Options on futures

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Options on futures did not evolve until 1982, after a 50-year ban in the United States, when the Chicago Board of Trade launched the first options on futures contract for U.S. Treasury bond futures. Securities options preceded them by nine years when the Chicago Board Options Exchange opened in 1973.

Today, the majority of, but not all, futures products (commodities, interest rates, foreign currencies, equity indexes, metals, energy, and others) also list a futures options product.

The mechanics behind options on futures (or futures options) are the same as those behind equity options; they merely have different instruments underlying them.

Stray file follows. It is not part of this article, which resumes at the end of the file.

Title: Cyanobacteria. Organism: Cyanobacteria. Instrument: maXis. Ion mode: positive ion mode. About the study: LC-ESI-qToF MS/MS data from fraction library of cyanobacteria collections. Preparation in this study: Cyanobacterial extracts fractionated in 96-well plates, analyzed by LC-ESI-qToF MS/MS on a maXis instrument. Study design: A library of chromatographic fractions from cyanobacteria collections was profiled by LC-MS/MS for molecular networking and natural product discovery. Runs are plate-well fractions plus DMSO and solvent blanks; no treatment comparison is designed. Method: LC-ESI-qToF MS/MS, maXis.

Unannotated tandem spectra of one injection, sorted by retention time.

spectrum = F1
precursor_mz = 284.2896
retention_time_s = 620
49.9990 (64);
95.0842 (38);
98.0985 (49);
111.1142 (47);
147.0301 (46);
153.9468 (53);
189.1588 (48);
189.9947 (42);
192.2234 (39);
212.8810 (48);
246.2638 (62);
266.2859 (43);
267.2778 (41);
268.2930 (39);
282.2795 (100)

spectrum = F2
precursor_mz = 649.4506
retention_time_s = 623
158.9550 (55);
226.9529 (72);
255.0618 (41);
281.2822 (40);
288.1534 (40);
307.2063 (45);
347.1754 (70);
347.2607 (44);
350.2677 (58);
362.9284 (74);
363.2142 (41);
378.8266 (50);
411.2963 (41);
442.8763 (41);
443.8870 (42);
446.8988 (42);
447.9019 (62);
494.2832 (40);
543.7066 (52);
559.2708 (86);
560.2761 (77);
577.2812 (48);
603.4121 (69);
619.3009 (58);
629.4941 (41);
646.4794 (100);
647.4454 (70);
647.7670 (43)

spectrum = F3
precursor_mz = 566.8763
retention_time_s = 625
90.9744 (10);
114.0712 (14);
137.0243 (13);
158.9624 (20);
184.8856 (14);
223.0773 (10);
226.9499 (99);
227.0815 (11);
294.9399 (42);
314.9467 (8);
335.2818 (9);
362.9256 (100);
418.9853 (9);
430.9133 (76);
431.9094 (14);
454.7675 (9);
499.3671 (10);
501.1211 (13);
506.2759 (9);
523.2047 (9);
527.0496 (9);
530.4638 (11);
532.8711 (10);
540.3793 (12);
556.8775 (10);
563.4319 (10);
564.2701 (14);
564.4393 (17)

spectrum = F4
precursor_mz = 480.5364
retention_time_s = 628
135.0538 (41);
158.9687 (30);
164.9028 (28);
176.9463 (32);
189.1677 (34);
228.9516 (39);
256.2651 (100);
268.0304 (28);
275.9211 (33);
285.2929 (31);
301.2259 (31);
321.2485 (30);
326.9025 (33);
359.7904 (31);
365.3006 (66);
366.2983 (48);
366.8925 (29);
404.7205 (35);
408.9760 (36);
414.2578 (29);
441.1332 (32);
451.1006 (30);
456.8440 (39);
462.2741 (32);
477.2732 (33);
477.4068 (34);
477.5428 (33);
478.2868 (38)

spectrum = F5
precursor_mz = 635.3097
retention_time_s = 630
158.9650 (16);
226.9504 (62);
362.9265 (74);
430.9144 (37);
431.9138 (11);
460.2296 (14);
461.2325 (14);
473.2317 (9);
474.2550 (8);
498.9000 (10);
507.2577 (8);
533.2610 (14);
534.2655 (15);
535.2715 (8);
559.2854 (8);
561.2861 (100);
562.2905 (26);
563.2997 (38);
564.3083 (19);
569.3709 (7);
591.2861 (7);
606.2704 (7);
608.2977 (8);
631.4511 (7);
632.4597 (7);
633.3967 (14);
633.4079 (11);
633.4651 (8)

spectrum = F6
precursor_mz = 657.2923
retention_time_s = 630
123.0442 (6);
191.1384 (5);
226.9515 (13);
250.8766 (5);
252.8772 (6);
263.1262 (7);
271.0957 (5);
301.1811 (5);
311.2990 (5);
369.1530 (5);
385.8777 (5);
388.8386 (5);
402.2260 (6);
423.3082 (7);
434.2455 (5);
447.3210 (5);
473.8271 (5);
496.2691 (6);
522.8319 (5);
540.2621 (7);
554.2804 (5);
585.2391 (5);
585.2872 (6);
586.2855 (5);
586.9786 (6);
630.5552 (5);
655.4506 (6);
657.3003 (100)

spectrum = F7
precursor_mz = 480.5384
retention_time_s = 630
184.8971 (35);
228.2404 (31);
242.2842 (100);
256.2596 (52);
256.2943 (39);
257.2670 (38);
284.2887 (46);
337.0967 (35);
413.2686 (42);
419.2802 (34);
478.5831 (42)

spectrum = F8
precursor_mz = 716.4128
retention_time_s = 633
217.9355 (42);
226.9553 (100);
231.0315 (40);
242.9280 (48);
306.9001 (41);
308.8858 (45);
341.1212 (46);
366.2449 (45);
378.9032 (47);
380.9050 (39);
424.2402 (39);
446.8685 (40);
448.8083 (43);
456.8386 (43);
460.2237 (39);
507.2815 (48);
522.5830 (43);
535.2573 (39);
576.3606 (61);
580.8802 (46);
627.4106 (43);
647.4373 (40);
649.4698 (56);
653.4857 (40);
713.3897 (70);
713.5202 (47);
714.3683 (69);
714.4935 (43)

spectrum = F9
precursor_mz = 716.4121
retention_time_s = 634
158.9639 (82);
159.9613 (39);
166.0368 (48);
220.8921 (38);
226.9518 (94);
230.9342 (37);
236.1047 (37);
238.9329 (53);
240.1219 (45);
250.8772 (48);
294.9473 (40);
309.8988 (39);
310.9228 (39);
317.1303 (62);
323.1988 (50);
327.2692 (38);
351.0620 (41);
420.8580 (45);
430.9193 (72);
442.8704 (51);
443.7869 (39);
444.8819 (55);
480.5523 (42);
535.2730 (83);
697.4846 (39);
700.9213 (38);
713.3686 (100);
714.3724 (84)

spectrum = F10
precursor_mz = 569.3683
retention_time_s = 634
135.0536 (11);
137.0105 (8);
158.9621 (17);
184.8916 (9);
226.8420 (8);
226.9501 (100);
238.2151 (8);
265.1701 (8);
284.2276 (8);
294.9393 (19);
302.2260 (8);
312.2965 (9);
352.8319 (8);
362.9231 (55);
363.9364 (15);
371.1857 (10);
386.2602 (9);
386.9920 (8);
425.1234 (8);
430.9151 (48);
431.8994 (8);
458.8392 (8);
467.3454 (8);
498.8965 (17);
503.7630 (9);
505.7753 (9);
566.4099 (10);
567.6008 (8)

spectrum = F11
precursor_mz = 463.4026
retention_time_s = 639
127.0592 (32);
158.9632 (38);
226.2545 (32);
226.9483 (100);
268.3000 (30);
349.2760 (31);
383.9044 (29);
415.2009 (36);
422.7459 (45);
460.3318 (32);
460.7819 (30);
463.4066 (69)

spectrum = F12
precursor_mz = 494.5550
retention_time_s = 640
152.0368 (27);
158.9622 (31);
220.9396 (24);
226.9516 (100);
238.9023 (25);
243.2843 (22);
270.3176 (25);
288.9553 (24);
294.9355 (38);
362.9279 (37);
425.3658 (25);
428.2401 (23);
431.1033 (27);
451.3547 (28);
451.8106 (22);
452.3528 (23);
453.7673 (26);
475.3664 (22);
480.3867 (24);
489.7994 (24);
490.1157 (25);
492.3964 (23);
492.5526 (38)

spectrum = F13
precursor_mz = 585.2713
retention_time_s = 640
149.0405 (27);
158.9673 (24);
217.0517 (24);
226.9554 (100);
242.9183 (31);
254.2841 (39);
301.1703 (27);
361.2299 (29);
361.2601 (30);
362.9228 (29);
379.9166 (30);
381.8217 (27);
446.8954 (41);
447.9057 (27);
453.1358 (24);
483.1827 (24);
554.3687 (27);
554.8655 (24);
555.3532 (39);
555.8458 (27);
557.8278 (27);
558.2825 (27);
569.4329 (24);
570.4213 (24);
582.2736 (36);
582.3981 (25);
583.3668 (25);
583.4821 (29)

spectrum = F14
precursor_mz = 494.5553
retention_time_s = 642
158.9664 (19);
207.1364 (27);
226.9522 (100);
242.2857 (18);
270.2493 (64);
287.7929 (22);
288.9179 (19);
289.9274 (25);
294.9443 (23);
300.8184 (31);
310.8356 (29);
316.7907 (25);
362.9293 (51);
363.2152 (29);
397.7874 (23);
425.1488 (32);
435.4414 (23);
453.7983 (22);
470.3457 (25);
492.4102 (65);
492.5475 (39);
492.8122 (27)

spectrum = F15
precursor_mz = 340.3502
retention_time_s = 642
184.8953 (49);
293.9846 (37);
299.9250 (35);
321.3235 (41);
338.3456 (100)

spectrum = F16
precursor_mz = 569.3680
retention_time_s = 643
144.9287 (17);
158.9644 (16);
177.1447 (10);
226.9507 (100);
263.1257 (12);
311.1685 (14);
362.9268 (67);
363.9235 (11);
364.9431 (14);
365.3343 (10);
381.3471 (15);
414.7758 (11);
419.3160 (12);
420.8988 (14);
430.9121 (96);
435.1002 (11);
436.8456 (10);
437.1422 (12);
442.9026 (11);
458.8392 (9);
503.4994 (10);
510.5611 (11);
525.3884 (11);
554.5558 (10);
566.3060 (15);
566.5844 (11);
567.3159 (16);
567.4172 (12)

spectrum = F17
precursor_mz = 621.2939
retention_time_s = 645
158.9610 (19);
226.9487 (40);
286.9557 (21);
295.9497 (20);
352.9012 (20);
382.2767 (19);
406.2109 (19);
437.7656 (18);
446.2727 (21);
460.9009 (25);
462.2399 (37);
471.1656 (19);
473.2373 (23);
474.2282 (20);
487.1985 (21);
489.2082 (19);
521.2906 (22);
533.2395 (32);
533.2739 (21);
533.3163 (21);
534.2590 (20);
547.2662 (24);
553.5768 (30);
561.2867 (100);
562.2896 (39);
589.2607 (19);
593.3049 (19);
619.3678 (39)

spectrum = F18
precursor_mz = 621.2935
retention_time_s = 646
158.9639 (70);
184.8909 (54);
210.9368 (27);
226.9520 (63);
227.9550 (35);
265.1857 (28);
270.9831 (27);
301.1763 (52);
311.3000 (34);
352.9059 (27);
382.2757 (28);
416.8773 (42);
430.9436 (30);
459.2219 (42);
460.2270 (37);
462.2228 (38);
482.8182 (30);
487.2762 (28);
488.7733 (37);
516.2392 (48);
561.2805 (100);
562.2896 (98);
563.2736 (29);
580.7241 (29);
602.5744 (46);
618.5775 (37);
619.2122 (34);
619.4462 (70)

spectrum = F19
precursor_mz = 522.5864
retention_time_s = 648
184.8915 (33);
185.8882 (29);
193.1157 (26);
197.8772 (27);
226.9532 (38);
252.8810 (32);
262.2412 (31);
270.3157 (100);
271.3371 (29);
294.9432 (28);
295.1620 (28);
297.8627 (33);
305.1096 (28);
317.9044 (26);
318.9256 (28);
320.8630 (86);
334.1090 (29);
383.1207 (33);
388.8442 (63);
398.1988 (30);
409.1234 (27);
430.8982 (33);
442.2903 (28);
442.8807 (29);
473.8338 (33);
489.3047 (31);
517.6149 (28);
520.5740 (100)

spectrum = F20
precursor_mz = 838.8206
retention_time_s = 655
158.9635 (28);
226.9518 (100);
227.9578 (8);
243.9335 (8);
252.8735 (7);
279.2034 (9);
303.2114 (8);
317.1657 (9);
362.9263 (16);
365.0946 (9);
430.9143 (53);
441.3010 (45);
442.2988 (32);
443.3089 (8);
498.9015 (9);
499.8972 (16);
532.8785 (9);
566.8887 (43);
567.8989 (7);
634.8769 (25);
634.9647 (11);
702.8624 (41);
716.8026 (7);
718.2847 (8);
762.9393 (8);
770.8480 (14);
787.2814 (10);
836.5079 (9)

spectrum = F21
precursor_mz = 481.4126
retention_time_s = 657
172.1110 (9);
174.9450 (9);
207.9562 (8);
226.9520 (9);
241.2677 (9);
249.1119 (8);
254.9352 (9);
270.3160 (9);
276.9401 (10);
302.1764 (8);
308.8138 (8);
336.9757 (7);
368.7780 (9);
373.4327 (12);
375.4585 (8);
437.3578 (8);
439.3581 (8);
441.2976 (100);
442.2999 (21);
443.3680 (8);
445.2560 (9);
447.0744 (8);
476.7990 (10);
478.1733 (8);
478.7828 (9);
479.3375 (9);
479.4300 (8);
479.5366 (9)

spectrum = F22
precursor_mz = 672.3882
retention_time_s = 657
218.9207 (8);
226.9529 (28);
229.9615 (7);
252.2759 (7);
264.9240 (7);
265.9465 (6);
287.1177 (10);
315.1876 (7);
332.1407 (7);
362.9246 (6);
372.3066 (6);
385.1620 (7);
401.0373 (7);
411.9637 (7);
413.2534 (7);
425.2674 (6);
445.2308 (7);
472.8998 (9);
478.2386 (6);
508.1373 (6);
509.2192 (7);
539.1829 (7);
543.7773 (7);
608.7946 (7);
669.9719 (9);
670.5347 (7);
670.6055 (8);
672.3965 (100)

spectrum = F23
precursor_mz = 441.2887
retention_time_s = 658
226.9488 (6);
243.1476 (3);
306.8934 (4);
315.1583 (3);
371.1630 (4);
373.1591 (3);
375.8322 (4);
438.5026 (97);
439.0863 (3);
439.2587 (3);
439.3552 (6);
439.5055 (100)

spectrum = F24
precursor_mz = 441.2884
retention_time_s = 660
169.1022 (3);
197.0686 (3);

A futures options contract gives the buyer the right -- but not the obligation -- to buy or sell a specified quantity of a commodity or a futures contract at a specific price within a specified period of time. The seller of the futures option has the obligation to sell the commodity or futures contract, or buy it from the option buyer at the exercise price if the option is exercised.

There are two basic types of options exercise: American-style and European-style.